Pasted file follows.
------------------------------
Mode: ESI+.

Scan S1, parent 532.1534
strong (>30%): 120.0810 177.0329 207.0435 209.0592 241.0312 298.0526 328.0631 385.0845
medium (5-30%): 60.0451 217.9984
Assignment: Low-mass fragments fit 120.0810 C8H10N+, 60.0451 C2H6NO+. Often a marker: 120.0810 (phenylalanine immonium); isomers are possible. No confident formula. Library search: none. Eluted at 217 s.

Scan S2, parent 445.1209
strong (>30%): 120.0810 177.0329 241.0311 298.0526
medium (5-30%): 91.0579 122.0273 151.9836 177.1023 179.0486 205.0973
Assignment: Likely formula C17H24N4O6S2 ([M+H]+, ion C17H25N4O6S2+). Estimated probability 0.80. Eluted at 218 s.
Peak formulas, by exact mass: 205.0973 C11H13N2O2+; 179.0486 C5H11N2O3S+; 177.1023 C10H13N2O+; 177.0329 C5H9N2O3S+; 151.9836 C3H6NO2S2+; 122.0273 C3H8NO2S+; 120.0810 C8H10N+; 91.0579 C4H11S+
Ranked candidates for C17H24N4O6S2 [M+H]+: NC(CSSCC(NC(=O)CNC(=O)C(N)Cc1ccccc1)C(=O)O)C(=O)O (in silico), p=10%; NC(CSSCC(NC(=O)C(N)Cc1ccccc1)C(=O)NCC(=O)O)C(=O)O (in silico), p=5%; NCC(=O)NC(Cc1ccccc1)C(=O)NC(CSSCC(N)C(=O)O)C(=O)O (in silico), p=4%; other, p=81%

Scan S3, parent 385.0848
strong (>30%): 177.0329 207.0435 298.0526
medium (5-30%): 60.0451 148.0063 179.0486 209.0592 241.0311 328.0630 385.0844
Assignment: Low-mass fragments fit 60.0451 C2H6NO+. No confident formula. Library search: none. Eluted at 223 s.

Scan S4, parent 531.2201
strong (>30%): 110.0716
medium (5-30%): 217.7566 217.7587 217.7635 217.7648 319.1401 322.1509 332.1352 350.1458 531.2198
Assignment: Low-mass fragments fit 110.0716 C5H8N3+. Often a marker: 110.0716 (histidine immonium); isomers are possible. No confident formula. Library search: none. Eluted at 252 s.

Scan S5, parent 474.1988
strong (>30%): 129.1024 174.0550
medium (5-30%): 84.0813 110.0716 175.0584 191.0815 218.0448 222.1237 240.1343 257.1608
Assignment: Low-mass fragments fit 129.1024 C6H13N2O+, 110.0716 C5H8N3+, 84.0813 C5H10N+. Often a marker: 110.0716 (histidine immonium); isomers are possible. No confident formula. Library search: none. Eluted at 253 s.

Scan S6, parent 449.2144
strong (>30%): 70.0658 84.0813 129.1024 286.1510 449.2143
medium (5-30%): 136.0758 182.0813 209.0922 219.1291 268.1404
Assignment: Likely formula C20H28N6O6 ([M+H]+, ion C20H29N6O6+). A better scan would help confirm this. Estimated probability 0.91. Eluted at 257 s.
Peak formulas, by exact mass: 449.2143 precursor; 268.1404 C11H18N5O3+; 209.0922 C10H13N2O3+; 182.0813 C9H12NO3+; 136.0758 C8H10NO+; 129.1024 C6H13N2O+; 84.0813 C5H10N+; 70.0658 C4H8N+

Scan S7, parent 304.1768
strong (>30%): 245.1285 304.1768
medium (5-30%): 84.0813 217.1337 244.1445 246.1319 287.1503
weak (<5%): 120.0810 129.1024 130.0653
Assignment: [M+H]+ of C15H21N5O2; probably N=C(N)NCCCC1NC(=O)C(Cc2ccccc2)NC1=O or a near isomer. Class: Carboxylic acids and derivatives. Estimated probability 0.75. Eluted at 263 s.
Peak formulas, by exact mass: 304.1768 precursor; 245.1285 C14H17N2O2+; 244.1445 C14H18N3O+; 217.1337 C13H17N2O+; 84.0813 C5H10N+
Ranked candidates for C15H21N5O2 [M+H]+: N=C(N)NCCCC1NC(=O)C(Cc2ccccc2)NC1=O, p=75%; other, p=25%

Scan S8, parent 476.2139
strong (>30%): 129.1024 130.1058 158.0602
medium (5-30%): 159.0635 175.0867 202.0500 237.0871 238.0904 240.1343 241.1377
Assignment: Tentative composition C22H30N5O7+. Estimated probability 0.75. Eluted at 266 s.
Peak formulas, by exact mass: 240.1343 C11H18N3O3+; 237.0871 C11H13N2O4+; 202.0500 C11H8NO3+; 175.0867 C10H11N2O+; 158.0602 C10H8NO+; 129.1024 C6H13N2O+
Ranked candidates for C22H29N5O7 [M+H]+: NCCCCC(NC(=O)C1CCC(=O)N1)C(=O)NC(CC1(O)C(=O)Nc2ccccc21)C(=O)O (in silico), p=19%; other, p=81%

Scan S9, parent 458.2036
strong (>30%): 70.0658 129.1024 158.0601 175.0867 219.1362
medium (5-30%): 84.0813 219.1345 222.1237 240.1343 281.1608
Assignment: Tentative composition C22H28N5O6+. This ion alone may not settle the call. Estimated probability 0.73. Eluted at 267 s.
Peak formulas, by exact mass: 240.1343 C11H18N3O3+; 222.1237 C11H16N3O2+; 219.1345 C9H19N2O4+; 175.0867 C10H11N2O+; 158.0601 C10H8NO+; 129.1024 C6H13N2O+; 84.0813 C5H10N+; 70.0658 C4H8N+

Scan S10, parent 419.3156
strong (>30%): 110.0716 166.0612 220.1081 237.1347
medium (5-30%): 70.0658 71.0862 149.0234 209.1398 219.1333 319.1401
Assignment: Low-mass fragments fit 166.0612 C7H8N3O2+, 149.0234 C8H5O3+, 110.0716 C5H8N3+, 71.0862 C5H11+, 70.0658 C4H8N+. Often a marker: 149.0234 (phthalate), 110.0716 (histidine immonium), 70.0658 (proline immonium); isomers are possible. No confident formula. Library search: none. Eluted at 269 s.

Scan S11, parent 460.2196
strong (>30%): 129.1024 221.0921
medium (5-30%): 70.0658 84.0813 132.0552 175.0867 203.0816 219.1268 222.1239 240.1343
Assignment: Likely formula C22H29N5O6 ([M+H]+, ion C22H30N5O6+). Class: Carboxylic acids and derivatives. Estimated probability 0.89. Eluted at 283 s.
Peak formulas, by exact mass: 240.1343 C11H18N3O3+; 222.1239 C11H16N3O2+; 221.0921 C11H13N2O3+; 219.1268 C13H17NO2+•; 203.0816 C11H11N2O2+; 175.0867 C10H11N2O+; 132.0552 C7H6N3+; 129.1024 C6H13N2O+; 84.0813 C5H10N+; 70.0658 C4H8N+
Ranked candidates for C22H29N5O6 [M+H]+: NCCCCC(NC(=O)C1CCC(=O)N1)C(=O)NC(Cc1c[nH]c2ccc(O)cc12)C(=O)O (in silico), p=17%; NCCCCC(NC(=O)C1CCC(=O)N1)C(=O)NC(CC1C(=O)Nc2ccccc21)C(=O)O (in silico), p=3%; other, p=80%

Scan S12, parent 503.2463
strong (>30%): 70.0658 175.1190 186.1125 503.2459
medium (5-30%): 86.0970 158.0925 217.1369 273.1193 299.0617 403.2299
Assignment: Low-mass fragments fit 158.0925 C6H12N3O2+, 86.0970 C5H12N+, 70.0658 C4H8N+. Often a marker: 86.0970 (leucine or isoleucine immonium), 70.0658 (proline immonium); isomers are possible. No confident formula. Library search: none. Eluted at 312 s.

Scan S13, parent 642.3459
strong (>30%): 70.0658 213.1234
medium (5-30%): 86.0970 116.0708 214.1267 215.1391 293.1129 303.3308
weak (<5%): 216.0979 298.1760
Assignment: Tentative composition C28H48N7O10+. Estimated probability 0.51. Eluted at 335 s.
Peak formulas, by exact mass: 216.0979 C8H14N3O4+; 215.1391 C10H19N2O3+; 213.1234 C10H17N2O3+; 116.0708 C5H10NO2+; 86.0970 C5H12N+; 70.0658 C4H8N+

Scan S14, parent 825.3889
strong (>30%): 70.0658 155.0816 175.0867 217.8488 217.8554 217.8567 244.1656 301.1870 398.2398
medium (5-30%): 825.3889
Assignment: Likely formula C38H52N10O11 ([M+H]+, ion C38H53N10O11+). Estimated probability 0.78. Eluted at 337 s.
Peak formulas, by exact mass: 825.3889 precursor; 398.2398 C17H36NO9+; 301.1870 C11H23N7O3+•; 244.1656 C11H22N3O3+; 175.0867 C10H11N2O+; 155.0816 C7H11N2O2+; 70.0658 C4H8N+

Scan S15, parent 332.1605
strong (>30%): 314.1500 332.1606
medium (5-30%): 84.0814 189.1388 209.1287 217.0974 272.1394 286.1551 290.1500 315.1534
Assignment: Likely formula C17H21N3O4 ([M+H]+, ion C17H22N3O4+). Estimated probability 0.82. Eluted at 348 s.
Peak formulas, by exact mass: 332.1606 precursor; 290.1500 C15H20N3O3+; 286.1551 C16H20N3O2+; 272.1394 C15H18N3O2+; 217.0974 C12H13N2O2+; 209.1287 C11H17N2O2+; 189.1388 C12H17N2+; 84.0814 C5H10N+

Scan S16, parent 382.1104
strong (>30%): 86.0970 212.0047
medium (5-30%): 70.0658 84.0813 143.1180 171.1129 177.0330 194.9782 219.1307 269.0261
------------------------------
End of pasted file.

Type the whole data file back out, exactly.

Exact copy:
Mode: ESI+.

Scan S1, parent 532.1534
strong (>30%): 120.0810 177.0329 207.0435 209.0592 241.0312 298.0526 328.0631 385.0845
medium (5-30%): 60.0451 217.9984
Assignment: Low-mass fragments fit 120.0810 C8H10N+, 60.0451 C2H6NO+. Often a marker: 120.0810 (phenylalanine immonium); isomers are possible. No confident formula. Library search: none. Eluted at 217 s.

Scan S2, parent 445.1209
strong (>30%): 120.0810 177.0329 241.0311 298.0526
medium (5-30%): 91.0579 122.0273 151.9836 177.1023 179.0486 205.0973
Assignment: Likely formula C17H24N4O6S2 ([M+H]+, ion C17H25N4O6S2+). Estimated probability 0.80. Eluted at 218 s.
Peak formulas, by exact mass: 205.0973 C11H13N2O2+; 179.0486 C5H11N2O3S+; 177.1023 C10H13N2O+; 177.0329 C5H9N2O3S+; 151.9836 C3H6NO2S2+; 122.0273 C3H8NO2S+; 120.0810 C8H10N+; 91.0579 C4H11S+
Ranked candidates for C17H24N4O6S2 [M+H]+: NC(CSSCC(NC(=O)CNC(=O)C(N)Cc1ccccc1)C(=O)O)C(=O)O (in silico), p=10%; NC(CSSCC(NC(=O)C(N)Cc1ccccc1)C(=O)NCC(=O)O)C(=O)O (in silico), p=5%; NCC(=O)NC(Cc1ccccc1)C(=O)NC(CSSCC(N)C(=O)O)C(=O)O (in silico), p=4%; other, p=81%

Scan S3, parent 385.0848
strong (>30%): 177.0329 207.0435 298.0526
medium (5-30%): 60.0451 148.0063 179.0486 209.0592 241.0311 328.0630 385.0844
Assignment: Low-mass fragments fit 60.0451 C2H6NO+. No confident formula. Library search: none. Eluted at 223 s.

Scan S4, parent 531.2201
strong (>30%): 110.0716
medium (5-30%): 217.7566 217.7587 217.7635 217.7648 319.1401 322.1509 332.1352 350.1458 531.2198
Assignment: Low-mass fragments fit 110.0716 C5H8N3+. Often a marker: 110.0716 (histidine immonium); isomers are possible. No confident formula. Library search: none. Eluted at 252 s.

Scan S5, parent 474.1988
strong (>30%): 129.1024 174.0550
medium (5-30%): 84.0813 110.0716 175.0584 191.0815 218.0448 222.1237 240.1343 257.1608
Assignment: Low-mass fragments fit 129.1024 C6H13N2O+, 110.0716 C5H8N3+, 84.0813 C5H10N+. Often a marker: 110.0716 (histidine immonium); isomers are possible. No confident formula. Library search: none. Eluted at 253 s.

Scan S6, parent 449.2144
strong (>30%): 70.0658 84.0813 129.1024 286.1510 449.2143
medium (5-30%): 136.0758 182.0813 209.0922 219.1291 268.1404
Assignment: Likely formula C20H28N6O6 ([M+H]+, ion C20H29N6O6+). A better scan would help confirm this. Estimated probability 0.91. Eluted at 257 s.
Peak formulas, by exact mass: 449.2143 precursor; 268.1404 C11H18N5O3+; 209.0922 C10H13N2O3+; 182.0813 C9H12NO3+; 136.0758 C8H10NO+; 129.1024 C6H13N2O+; 84.0813 C5H10N+; 70.0658 C4H8N+

Scan S7, parent 304.1768
strong (>30%): 245.1285 304.1768
medium (5-30%): 84.0813 217.1337 244.1445 246.1319 287.1503
weak (<5%): 120.0810 129.1024 130.0653
Assignment: [M+H]+ of C15H21N5O2; probably N=C(N)NCCCC1NC(=O)C(Cc2ccccc2)NC1=O or a near isomer. Class: Carboxylic acids and derivatives. Estimated probability 0.75. Eluted at 263 s.
Peak formulas, by exact mass: 304.1768 precursor; 245.1285 C14H17N2O2+; 244.1445 C14H18N3O+; 217.1337 C13H17N2O+; 84.0813 C5H10N+
Ranked candidates for C15H21N5O2 [M+H]+: N=C(N)NCCCC1NC(=O)C(Cc2ccccc2)NC1=O, p=75%; other, p=25%

Scan S8, parent 476.2139
strong (>30%): 129.1024 130.1058 158.0602
medium (5-30%): 159.0635 175.0867 202.0500 237.0871 238.0904 240.1343 241.1377
Assignment: Tentative composition C22H30N5O7+. Estimated probability 0.75. Eluted at 266 s.
Peak formulas, by exact mass: 240.1343 C11H18N3O3+; 237.0871 C11H13N2O4+; 202.0500 C11H8NO3+; 175.0867 C10H11N2O+; 158.0602 C10H8NO+; 129.1024 C6H13N2O+
Ranked candidates for C22H29N5O7 [M+H]+: NCCCCC(NC(=O)C1CCC(=O)N1)C(=O)NC(CC1(O)C(=O)Nc2ccccc21)C(=O)O (in silico), p=19%; other, p=81%

Scan S9, parent 458.2036
strong (>30%): 70.0658 129.1024 158.0601 175.0867 219.1362
medium (5-30%): 84.0813 219.1345 222.1237 240.1343 281.1608
Assignment: Tentative composition C22H28N5O6+. This ion alone may not settle the call. Estimated probability 0.73. Eluted at 267 s.
Peak formulas, by exact mass: 240.1343 C11H18N3O3+; 222.1237 C11H16N3O2+; 219.1345 C9H19N2O4+; 175.0867 C10H11N2O+; 158.0601 C10H8NO+; 129.1024 C6H13N2O+; 84.0813 C5H10N+; 70.0658 C4H8N+

Scan S10, parent 419.3156
strong (>30%): 110.0716 166.0612 220.1081 237.1347
medium (5-30%): 70.0658 71.0862 149.0234 209.1398 219.1333 319.1401
Assignment: Low-mass fragments fit 166.0612 C7H8N3O2+, 149.0234 C8H5O3+, 110.0716 C5H8N3+, 71.0862 C5H11+, 70.0658 C4H8N+. Often a marker: 149.0234 (phthalate), 110.0716 (histidine immonium), 70.0658 (proline immonium); isomers are possible. No confident formula. Library search: none. Eluted at 269 s.

Scan S11, parent 460.2196
strong (>30%): 129.1024 221.0921
medium (5-30%): 70.0658 84.0813 132.0552 175.0867 203.0816 219.1268 222.1239 240.1343
Assignment: Likely formula C22H29N5O6 ([M+H]+, ion C22H30N5O6+). Class: Carboxylic acids and derivatives. Estimated probability 0.89. Eluted at 283 s.
Peak formulas, by exact mass: 240.1343 C11H18N3O3+; 222.1239 C11H16N3O2+; 221.0921 C11H13N2O3+; 219.1268 C13H17NO2+•; 203.0816 C11H11N2O2+; 175.0867 C10H11N2O+; 132.0552 C7H6N3+; 129.1024 C6H13N2O+; 84.0813 C5H10N+; 70.0658 C4H8N+
Ranked candidates for C22H29N5O6 [M+H]+: NCCCCC(NC(=O)C1CCC(=O)N1)C(=O)NC(Cc1c[nH]c2ccc(O)cc12)C(=O)O (in silico), p=17%; NCCCCC(NC(=O)C1CCC(=O)N1)C(=O)NC(CC1C(=O)Nc2ccccc21)C(=O)O (in silico), p=3%; other, p=80%

Scan S12, parent 503.2463
strong (>30%): 70.0658 175.1190 186.1125 503.2459
medium (5-30%): 86.0970 158.0925 217.1369 273.1193 299.0617 403.2299
Assignment: Low-mass fragments fit 158.0925 C6H12N3O2+, 86.0970 C5H12N+, 70.0658 C4H8N+. Often a marker: 86.0970 (leucine or isoleucine immonium), 70.0658 (proline immonium); isomers are possible. No confident formula. Library search: none. Eluted at 312 s.

Scan S13, parent 642.3459
strong (>30%): 70.0658 213.1234
medium (5-30%): 86.0970 116.0708 214.1267 215.1391 293.1129 303.3308
weak (<5%): 216.0979 298.1760
Assignment: Tentative composition C28H48N7O10+. Estimated probability 0.51. Eluted at 335 s.
Peak formulas, by exact mass: 216.0979 C8H14N3O4+; 215.1391 C10H19N2O3+; 213.1234 C10H17N2O3+; 116.0708 C5H10NO2+; 86.0970 C5H12N+; 70.0658 C4H8N+

Scan S14, parent 825.3889
strong (>30%): 70.0658 155.0816 175.0867 217.8488 217.8554 217.8567 244.1656 301.1870 398.2398
medium (5-30%): 825.3889
Assignment: Likely formula C38H52N10O11 ([M+H]+, ion C38H53N10O11+). Estimated probability 0.78. Eluted at 337 s.
Peak formulas, by exact mass: 825.3889 precursor; 398.2398 C17H36NO9+; 301.1870 C11H23N7O3+•; 244.1656 C11H22N3O3+; 175.0867 C10H11N2O+; 155.0816 C7H11N2O2+; 70.0658 C4H8N+

Scan S15, parent 332.1605
strong (>30%): 314.1500 332.1606
medium (5-30%): 84.0814 189.1388 209.1287 217.0974 272.1394 286.1551 290.1500 315.1534
Assignment: Likely formula C17H21N3O4 ([M+H]+, ion C17H22N3O4+). Estimated probability 0.82. Eluted at 348 s.
Peak formulas, by exact mass: 332.1606 precursor; 290.1500 C15H20N3O3+; 286.1551 C16H20N3O2+; 272.1394 C15H18N3O2+; 217.0974 C12H13N2O2+; 209.1287 C11H17N2O2+; 189.1388 C12H17N2+; 84.0814 C5H10N+

Scan S16, parent 382.1104
strong (>30%): 86.0970 212.0047
medium (5-30%): 70.0658 84.0813 143.1180 171.1129 177.0330 194.9782 219.1307 269.0261